News Corp and Fairfax slam Facebook: 'The business model doesn't stack up' for publishers

Lindsay Bennett
By Lindsay Bennett | 7 September 2017
Darren Woolley, Nicole Sheffield and Chris Janz

Facebook recently sat down with Australian publishers to inform them about what the company is doing to help them grow audiences and advertising revenue through its platform.

Among the list of updates, Facebook said it would be increasing the size of publishers' logos so brand identity isn’t lost in the newsfeed and is testing a subscription option for its Instant Articles format. But despite significant changes, News Corp and Fairfax are not looking to return to the platform any time soon.

Speaking at the Inform Summit held by NewsMediaWorks in Sydney this week, News Corp chief digital officer Nicole Sheffield and Fairfax managing director of Australian metro publishing Chris Janz agreed Instant Articles is not an economic model that works for the media companies. The panel was moderated by Trinity P3 founder Darren Woolley.

“At the end of the day the business model doesn’t stack up,” Janz said.

“The kind of revenue that Facebook Instant Articles generates major news publishers won’t pay half a journalists wage for half a week. It’s just not an interesting platform for me and for Fairfax.”

Sheffield agreed with Janz the updates Facebook is promising aren’t enough to win back publishers’ support.

“For us there’s a lot more than the size of a logo. Our content is very valuable and I get that the revenue of the model might take a little bit of time; we are, for example, quite active on Snapchat. That revenue model is taking a little bit of time but it’s a new audience and we are allowed to customise it,” Sheffield said.

“But everything about your brand [on Facebook] is the same as everyone else’s. There is no revenue stream to be honest, and there is no traffic referrals. At the end of the day there has to be at least traffic referrals back to the core creator so we can monetise it somewhere. If I’m not getting traffic referrals I’m giving the first click free to Google. On any level it's not enough.”

Despite being the first Australian publisher to get on board with Facebook's fast-loading Instant Articles model, Fairfax has recently stopped publishing content through the format. AdNews understands News Corp trialled the format briefly.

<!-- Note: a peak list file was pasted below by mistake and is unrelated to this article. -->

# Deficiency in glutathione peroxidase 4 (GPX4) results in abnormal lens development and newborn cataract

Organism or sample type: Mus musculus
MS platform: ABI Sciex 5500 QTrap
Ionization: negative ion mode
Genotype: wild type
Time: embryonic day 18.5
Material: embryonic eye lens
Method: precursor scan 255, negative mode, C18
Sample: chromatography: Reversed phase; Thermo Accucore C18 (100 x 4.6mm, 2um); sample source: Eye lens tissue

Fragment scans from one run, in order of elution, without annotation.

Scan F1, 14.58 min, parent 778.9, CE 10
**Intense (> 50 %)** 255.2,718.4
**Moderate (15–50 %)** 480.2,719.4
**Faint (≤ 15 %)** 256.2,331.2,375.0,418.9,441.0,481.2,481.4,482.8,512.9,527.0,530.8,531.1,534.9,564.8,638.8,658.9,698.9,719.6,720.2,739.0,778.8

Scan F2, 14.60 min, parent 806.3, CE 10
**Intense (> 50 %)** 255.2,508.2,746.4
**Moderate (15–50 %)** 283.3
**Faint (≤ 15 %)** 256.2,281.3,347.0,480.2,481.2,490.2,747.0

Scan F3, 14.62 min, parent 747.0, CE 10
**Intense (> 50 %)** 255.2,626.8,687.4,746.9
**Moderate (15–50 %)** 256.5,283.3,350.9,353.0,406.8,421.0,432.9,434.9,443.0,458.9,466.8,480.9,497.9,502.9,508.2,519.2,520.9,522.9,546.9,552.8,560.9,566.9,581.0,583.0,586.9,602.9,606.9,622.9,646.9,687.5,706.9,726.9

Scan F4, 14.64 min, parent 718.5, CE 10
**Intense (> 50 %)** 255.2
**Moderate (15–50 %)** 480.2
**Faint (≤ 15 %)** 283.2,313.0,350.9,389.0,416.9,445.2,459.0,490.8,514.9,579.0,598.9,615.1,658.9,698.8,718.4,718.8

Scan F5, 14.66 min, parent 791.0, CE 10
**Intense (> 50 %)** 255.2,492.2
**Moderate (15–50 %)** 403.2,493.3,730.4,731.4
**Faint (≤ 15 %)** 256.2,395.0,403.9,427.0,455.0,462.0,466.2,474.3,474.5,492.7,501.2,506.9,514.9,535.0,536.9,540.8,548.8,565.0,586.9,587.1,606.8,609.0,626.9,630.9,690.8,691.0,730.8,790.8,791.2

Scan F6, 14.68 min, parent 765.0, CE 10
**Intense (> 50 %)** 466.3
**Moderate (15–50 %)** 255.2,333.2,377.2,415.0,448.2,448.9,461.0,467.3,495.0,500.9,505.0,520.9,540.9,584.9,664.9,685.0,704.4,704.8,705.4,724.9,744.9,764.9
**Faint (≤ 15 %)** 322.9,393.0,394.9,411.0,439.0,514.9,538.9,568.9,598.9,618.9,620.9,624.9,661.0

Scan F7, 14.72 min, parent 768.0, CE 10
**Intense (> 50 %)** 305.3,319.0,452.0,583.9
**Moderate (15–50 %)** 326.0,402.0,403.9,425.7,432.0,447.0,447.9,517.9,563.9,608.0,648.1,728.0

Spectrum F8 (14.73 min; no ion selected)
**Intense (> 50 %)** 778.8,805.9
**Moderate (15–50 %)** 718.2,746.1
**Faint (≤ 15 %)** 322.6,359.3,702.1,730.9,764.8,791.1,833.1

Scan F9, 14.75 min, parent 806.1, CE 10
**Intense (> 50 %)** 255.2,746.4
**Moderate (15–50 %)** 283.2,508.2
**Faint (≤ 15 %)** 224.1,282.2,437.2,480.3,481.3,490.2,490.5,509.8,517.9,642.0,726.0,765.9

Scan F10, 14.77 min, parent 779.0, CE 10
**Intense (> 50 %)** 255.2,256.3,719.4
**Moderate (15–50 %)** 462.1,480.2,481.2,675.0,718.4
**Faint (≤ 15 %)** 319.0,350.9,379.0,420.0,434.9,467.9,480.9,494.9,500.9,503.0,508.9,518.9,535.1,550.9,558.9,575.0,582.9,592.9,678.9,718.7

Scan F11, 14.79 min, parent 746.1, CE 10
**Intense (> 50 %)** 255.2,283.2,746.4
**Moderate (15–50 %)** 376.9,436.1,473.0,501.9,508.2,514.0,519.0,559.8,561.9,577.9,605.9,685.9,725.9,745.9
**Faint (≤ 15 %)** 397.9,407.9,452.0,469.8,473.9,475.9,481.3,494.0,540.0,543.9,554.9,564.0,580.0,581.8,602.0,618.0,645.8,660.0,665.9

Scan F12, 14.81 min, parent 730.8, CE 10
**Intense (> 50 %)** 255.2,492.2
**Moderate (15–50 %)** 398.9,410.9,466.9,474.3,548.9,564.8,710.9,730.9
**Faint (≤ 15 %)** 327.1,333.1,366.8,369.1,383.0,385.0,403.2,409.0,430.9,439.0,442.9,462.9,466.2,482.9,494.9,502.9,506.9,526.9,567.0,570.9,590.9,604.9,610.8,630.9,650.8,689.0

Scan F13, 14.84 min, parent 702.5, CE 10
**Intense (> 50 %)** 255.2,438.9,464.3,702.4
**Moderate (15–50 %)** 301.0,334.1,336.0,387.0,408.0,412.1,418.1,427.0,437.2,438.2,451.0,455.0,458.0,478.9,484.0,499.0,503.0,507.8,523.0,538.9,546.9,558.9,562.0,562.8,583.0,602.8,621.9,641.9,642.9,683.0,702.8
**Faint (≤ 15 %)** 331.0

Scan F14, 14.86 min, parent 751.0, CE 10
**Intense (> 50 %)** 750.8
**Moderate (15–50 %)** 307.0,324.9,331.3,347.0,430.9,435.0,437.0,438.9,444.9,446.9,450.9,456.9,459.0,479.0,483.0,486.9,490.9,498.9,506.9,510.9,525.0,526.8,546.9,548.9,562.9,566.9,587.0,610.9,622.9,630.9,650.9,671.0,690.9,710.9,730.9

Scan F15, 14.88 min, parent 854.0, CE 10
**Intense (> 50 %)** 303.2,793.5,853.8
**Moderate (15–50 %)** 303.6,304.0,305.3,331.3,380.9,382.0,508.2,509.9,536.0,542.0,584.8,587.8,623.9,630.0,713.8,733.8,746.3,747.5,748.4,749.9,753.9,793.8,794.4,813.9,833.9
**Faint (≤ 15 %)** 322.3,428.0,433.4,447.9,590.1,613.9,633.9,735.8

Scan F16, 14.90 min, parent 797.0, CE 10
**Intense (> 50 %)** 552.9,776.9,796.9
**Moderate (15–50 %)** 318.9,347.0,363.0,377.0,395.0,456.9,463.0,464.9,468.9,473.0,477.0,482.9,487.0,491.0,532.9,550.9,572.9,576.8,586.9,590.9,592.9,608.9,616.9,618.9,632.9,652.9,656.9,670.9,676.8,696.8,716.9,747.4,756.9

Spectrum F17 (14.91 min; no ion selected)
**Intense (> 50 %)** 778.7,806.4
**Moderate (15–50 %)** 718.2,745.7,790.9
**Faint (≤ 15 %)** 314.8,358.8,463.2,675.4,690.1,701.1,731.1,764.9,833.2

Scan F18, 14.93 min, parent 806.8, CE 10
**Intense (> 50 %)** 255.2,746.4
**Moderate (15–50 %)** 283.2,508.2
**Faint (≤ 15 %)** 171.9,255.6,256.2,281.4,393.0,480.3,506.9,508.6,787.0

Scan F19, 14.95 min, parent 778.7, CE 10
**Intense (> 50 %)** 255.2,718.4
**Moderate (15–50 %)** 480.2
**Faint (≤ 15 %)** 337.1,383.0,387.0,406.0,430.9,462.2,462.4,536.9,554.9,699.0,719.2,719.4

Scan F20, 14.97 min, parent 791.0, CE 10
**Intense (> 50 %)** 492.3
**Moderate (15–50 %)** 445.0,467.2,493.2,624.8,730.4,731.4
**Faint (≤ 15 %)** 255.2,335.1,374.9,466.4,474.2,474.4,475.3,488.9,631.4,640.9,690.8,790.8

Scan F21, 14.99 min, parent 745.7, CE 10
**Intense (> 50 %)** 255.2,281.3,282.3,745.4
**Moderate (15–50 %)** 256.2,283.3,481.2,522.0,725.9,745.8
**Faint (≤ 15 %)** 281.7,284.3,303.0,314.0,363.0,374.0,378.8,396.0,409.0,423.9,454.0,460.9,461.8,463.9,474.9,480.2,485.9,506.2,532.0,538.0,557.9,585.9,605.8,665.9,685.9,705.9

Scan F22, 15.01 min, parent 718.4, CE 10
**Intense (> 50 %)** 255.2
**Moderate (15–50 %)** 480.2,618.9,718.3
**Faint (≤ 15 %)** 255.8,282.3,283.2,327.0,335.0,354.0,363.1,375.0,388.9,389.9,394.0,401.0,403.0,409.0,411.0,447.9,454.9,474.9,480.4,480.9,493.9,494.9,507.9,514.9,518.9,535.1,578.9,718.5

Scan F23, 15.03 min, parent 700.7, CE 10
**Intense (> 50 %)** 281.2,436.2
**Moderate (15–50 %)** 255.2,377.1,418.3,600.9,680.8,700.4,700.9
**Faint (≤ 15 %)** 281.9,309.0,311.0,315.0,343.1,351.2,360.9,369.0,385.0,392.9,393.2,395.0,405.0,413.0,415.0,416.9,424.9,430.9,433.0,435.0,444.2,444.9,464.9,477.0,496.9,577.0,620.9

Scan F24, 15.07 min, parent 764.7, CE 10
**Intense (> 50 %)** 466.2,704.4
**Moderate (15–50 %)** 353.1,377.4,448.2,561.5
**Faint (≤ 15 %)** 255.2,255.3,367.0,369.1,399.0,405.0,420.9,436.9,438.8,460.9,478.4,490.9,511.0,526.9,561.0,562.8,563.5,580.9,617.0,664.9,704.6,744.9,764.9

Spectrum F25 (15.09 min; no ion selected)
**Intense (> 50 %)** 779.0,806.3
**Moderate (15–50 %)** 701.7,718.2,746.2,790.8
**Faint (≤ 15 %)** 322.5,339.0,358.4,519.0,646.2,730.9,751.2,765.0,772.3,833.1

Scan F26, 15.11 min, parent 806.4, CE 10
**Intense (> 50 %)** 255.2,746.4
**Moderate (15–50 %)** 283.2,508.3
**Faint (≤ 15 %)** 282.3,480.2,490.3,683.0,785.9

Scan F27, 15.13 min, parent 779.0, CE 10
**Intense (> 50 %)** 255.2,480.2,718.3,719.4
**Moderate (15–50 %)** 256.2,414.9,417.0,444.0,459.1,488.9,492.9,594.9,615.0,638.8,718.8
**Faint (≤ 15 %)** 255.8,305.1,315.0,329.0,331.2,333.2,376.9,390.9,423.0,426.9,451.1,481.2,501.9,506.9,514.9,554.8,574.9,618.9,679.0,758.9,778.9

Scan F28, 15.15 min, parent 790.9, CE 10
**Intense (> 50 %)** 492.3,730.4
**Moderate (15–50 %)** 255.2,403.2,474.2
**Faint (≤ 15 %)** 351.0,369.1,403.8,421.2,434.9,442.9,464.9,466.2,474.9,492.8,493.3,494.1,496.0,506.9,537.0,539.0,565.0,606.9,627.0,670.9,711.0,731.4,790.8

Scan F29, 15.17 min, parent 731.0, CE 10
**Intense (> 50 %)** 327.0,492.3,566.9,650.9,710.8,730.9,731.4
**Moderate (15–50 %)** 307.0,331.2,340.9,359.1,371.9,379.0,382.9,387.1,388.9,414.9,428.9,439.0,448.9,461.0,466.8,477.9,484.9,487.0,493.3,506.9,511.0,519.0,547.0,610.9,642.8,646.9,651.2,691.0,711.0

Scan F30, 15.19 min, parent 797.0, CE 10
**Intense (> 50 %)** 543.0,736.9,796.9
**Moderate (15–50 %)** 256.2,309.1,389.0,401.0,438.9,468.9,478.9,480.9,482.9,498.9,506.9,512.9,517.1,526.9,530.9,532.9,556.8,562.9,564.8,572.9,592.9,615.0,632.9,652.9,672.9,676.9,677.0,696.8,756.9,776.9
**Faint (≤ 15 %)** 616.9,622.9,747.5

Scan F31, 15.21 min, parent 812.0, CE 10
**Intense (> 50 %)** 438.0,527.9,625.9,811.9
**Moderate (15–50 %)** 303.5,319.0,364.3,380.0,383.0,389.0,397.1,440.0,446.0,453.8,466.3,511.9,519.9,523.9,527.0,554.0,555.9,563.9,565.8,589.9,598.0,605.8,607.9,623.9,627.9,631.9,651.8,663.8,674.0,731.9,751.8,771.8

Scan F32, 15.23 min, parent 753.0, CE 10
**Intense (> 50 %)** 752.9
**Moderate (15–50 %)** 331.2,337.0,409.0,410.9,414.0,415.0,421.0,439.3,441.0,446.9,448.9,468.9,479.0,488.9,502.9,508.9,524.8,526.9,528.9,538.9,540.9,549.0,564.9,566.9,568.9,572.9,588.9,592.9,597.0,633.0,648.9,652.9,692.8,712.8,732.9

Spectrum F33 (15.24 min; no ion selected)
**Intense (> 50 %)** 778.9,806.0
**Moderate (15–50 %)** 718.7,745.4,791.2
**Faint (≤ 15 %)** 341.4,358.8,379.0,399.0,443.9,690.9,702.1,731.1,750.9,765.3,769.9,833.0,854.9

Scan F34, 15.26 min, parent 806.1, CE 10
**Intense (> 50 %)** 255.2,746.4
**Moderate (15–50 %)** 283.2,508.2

Instant Articles now pays out more than $1 million per day to publishers via Facebook Audience Network, according to Facebook. The company also says in the last six months, RPM (revenue per 1000 page views) that publishers see from Facebook Audience Network In Instant Articles has increased by more than 50%.

Sheffield challenged the figures, referencing a report in The Australian that revealed Facebook pays only 0.15% of its estimated revenue estimated revenue generated in Australia to publishers.

“When we read the report [that claimed publishes were getting $1m a day] naturally all the Australian publishers got on the phone to each other and said, 'What are you getting because I’m getting nothing?'” Sheffield said.

Blame game

Publishers are often accused of playing the blame game when it comes to their declining ad revenue, with Facebook copping the thick of it.

But Sheffield and Janz admitted it’s partly publishers’ fault for agreeing to publish their content for free in the first place.

“As an industry, three years ago we were still playing nice and thinking we had to be involved in everything,” Sheffield said.

“Now we know our business of journalism and content, we know what we stand for, we are committed to pay content and various forms of revenue and we have to stay true to that and sometimes that means you aren’t popular.”

Janz added that three years ago various platforms were dictating how publishers’ business models should look.

“Google was saying it has first click free. Facebook was dictating the size of the ads should appear. Publishers made the mistake of saying 'OK, you guys are the experts' rather than realising we know our audiences better than anyone,” Janz said.

“We are no longer going to tolerate a world where there can be an AFR newsletter that has links to the stories via Google so you can get around the paywall – that’s not OK. It only leads to newsrooms not having the power and size they rightly should have.”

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